• InfoPath then connects this information to organizational business processes and makes that information easy to reuse through its support of XML, customer-defined schemas, and Web services.

For example, InfoPath can help improve the efficiency and productivity of a company’s sales force and sales information. Prior to InfoPath, a salesperson returning from a business trip might have filed a trip report using Microsoft Word, entered new sales figures and pricing into a CRM or ERP application as a separate task, and completed an expense report using a custom-developed Microsoft Excel solution. She would have needed to enter the same information—client contact information, sales figures, pricing—multiple times, in different applications that do not share or cross-validate that information. The information within one business process, such as the trip reports in Word, would be difficult to reuse in the other business processes without manually reentering that information.

InfoPath can improve this error-prone and inefficient process. Using the powerful design tools in InfoPath, a form designer can quickly and easily create a trip report form for the sales force. Before departing on a trip, a sales representative can download the form from the corporate intranet site, put it on her laptop, and add information to the form after each client visit. Because InfoPath enables a user to work with forms offline, a sales representative can complete an entire trip form while on the road. She can submit the completed form as soon as she reconnects with the corporate network. The information submitted in an InfoPath form can be passed directly to an XML Web service that then repurposes the information for all the various reports that the sales person used to complete in separate processes, such as the trip report, the expense report, and the updates to the CRM and ERP systems.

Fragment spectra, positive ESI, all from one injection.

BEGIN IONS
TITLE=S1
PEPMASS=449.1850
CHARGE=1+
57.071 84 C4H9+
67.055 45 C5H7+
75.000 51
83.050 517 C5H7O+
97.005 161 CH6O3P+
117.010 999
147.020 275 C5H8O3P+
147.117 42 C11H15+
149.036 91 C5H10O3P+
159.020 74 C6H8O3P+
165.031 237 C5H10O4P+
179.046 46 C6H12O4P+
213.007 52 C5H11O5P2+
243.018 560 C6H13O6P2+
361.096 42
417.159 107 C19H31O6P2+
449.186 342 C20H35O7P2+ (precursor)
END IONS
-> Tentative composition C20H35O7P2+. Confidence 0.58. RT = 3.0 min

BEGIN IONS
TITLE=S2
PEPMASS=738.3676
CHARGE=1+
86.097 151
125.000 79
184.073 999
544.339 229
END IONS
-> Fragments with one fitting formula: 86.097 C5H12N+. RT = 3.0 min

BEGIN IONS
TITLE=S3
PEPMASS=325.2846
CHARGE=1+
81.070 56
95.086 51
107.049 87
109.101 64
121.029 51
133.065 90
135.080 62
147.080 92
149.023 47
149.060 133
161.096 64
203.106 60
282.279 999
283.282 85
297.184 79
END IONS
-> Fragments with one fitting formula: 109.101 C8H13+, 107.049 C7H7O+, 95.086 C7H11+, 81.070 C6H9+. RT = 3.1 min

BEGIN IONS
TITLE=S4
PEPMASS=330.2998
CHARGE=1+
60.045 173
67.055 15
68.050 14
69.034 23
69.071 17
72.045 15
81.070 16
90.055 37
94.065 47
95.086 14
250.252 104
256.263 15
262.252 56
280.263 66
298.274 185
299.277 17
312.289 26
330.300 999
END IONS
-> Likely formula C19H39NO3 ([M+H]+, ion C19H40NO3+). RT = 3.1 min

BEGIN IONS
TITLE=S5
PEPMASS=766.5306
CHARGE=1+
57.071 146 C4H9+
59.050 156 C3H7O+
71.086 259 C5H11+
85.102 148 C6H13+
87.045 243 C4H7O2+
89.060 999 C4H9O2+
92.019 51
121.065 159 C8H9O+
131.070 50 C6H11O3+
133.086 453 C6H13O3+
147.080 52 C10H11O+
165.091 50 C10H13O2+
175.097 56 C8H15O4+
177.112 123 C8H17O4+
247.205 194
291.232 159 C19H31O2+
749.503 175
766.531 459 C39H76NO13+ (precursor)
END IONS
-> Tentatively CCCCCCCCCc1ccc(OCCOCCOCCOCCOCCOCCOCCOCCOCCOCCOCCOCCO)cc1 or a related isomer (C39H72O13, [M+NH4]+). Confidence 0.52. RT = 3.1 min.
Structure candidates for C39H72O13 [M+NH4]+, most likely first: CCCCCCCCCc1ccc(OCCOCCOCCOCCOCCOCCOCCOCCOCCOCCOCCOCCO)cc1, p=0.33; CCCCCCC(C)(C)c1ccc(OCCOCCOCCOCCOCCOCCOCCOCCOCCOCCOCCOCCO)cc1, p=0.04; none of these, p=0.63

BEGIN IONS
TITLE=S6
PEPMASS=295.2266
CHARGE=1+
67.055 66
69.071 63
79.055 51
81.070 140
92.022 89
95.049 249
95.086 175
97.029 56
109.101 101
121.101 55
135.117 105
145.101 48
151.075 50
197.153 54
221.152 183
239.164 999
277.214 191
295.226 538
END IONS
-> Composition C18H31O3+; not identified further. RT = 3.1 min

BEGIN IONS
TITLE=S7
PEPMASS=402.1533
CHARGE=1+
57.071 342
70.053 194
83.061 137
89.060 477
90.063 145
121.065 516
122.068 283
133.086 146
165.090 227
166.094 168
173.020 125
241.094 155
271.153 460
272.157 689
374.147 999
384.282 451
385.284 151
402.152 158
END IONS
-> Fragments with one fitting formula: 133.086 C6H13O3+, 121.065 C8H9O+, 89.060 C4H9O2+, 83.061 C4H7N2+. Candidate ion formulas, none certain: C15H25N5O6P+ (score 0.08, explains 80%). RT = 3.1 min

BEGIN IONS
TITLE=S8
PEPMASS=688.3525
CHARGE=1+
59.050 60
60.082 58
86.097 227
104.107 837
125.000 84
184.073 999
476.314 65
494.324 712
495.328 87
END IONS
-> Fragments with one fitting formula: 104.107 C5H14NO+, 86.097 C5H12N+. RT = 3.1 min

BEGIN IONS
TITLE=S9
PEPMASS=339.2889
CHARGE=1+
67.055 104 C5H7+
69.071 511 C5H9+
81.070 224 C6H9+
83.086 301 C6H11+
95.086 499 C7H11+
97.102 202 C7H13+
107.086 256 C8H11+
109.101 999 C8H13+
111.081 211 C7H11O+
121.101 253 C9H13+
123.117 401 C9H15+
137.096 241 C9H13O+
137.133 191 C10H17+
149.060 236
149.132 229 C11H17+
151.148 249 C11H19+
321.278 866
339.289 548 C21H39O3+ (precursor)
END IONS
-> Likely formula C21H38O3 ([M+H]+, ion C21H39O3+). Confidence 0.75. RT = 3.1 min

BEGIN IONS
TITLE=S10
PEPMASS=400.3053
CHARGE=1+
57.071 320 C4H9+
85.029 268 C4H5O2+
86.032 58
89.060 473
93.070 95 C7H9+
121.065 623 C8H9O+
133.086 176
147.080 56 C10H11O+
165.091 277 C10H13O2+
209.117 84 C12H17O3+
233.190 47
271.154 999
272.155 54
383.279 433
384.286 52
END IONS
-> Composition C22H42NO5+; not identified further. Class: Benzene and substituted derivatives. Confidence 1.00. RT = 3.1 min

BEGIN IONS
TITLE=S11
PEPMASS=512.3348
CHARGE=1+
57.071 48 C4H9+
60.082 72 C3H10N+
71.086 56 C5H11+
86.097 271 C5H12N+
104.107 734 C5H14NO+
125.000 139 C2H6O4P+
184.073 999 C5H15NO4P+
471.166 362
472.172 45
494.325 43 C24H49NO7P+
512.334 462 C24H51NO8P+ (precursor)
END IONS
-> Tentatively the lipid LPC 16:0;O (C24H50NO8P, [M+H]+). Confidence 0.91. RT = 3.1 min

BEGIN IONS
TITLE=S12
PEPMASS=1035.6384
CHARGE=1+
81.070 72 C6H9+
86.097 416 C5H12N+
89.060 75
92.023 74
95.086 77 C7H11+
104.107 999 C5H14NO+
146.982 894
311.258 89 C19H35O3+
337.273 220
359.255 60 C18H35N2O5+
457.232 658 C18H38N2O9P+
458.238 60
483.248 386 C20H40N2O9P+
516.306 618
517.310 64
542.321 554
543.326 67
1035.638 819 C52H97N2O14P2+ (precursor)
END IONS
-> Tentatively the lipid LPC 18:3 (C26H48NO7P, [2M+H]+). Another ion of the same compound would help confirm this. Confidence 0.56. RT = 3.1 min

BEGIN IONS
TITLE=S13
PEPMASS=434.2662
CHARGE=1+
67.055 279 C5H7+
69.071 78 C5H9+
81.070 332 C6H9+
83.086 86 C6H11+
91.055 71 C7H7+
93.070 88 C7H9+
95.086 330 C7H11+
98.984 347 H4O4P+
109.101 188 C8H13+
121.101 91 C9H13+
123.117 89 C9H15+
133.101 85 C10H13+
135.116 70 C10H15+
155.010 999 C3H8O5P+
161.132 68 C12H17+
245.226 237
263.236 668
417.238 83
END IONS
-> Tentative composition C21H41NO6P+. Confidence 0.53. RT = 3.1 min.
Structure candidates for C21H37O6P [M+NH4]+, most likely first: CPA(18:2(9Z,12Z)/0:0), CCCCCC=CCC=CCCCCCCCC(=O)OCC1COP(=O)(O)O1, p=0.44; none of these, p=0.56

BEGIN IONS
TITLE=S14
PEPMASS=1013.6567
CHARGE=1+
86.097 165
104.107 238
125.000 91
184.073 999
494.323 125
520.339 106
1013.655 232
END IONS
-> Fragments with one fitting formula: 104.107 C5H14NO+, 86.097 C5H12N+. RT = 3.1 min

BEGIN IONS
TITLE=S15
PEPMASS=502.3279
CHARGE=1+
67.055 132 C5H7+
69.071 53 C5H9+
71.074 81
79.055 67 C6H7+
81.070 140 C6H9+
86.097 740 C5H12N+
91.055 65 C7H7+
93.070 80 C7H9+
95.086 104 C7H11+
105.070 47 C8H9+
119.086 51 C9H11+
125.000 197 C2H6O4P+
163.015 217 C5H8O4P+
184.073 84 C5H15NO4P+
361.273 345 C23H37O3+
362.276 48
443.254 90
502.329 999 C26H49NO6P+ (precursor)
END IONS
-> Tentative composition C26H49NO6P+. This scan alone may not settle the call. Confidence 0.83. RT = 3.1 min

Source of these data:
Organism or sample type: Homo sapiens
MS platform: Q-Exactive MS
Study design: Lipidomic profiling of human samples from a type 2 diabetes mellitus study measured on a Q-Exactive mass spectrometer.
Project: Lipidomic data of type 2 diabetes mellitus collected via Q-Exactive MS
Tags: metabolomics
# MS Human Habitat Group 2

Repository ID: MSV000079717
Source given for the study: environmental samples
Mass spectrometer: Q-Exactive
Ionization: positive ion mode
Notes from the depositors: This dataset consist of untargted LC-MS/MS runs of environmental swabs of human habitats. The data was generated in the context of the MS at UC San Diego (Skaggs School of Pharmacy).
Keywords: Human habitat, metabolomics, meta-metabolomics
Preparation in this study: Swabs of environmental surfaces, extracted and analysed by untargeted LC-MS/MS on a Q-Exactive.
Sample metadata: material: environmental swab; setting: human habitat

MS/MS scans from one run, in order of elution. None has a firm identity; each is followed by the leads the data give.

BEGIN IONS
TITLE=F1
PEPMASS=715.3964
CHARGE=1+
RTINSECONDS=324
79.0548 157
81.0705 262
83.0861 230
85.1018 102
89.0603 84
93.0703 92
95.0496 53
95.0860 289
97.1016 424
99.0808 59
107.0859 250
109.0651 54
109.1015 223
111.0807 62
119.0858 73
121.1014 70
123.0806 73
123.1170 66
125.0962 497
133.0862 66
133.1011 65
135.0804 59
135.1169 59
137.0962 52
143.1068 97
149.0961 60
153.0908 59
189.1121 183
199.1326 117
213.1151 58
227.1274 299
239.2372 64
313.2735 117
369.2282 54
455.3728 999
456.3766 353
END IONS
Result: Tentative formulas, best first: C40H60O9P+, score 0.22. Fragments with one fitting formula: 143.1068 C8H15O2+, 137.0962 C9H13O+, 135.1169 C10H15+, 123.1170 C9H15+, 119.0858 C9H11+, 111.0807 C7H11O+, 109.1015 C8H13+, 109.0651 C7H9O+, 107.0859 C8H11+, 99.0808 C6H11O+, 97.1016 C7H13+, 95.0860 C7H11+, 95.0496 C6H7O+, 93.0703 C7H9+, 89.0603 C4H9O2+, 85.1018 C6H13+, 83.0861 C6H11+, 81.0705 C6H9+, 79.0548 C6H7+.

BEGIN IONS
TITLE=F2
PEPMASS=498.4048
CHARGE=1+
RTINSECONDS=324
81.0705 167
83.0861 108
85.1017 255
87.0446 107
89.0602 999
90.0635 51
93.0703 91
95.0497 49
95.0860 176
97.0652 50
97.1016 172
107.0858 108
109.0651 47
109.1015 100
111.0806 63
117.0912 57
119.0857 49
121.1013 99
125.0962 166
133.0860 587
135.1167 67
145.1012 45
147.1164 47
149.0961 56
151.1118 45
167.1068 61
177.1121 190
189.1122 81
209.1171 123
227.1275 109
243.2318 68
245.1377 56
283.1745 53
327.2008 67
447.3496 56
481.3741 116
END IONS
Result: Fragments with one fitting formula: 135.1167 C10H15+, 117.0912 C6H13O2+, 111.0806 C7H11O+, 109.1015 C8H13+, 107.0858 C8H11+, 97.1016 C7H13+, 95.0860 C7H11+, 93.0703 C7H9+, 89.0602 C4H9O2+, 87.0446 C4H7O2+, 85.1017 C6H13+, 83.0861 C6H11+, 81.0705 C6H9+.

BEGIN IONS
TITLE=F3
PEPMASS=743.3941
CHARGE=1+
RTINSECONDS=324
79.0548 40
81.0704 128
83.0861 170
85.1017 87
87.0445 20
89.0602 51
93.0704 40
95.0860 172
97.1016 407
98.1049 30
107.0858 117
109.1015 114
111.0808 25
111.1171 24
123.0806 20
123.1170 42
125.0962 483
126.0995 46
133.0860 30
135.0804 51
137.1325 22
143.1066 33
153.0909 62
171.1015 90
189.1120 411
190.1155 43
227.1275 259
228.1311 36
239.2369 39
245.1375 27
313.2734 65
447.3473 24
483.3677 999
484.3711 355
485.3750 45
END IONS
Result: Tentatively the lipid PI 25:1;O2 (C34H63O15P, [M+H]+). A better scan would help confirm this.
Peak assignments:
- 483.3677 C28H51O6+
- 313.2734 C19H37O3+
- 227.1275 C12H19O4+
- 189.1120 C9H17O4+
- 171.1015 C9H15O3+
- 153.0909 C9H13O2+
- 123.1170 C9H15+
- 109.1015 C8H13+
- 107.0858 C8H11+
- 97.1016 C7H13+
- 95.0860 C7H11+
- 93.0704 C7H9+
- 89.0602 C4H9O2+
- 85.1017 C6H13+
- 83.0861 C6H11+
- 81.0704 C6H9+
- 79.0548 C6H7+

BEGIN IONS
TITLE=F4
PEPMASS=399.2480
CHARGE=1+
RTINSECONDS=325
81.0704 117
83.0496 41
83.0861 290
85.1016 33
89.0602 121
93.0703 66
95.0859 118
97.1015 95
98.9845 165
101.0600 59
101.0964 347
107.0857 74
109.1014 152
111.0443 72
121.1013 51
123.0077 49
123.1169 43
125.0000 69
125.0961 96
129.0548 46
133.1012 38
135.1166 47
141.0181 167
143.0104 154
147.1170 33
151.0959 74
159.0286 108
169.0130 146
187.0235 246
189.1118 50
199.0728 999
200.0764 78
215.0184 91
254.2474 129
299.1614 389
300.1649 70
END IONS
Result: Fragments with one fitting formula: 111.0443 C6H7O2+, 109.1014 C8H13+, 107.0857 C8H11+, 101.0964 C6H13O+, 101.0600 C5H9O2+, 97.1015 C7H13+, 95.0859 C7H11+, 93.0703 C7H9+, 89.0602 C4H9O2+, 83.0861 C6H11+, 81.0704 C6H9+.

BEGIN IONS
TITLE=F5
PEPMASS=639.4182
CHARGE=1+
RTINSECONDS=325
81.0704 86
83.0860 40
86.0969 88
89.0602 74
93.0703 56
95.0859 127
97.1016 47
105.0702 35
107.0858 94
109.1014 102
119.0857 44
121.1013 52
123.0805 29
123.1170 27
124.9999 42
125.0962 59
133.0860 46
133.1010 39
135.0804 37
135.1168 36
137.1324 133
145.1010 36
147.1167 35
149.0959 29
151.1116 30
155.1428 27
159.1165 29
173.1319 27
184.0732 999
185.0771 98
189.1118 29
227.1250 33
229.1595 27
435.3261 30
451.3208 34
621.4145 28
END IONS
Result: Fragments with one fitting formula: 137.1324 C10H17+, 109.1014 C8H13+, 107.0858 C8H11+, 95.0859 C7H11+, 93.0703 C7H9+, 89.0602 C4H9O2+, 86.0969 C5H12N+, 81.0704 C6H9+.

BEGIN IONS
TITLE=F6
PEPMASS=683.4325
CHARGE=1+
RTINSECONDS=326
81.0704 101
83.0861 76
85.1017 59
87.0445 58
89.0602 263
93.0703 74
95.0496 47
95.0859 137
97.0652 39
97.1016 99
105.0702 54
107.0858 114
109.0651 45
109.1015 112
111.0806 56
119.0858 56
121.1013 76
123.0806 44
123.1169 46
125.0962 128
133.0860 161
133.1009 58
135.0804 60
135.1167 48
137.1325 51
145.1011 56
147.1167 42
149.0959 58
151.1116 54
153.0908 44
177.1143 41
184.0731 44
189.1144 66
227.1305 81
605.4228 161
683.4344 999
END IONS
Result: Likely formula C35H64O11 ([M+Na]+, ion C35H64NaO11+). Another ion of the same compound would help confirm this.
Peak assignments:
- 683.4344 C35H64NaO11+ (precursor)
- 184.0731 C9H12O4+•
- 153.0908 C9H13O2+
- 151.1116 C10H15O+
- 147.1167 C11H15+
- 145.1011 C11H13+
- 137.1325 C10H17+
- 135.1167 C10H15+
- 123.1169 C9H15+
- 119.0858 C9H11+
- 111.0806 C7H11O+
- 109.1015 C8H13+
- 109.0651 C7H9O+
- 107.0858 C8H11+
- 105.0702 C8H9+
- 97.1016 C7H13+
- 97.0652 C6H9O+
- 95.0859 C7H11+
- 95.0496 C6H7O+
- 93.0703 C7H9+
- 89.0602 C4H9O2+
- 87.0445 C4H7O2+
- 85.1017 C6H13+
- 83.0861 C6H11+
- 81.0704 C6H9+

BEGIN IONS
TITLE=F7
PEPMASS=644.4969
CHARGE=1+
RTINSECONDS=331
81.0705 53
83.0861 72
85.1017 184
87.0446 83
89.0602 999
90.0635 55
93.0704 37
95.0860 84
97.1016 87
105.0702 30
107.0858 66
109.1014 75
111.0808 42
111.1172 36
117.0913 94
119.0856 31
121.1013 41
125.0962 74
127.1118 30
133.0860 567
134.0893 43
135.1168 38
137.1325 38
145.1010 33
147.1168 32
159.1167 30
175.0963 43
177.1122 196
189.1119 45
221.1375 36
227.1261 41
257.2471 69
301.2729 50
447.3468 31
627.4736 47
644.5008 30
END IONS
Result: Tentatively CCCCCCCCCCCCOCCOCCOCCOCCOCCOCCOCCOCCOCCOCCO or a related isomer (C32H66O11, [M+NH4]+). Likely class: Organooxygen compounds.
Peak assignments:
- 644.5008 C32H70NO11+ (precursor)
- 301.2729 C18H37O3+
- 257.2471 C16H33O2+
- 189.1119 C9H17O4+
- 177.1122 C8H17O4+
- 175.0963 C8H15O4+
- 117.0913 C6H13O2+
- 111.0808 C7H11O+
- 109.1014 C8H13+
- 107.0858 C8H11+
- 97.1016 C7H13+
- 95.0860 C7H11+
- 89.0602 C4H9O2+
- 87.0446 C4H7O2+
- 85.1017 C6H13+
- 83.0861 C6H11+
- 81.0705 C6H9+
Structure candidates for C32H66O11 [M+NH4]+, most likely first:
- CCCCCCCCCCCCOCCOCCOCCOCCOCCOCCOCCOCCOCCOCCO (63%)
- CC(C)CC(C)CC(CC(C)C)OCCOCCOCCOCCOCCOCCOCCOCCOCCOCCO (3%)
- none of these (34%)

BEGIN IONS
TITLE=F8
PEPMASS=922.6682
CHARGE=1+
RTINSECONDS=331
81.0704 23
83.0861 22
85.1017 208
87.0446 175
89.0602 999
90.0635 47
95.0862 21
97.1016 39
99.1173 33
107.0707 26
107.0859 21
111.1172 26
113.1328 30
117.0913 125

Moreover, the information gathered through InfoPath is now easy to reuse in all of the company’s business processes, such as purchase order creation, fulfillment, shipping, and customer shipment notification—even though these might be different systems in different locations. Finally, InfoPath is a valuable tool for the team’s informal processes, as the sales manager can use InfoPath’s integration with Microsoft® Windows® SharePoint™ Services (WSS) to review the entire sales team’s reports in one convenient summary view.

Information gathered through InfoPath can be stored directly in a database, on a Web server or file share, or on a server running WSS. From there, the information could be analyzed or easily repurposed, eliminating the need to retype the information as it is used in different documents or transactions.

InfoPath provides individuals and organizations with more flexibility than is available in current digital formats, enabling a level of inter-application and inter-process integration that has never before been so easy to achieve.

A Microsoft study shows that as part of the process of gathering and managing information, currently 70 million workers, or 59% of working adults in the United States, complete forms on a regular basis as part of their job responsibilities.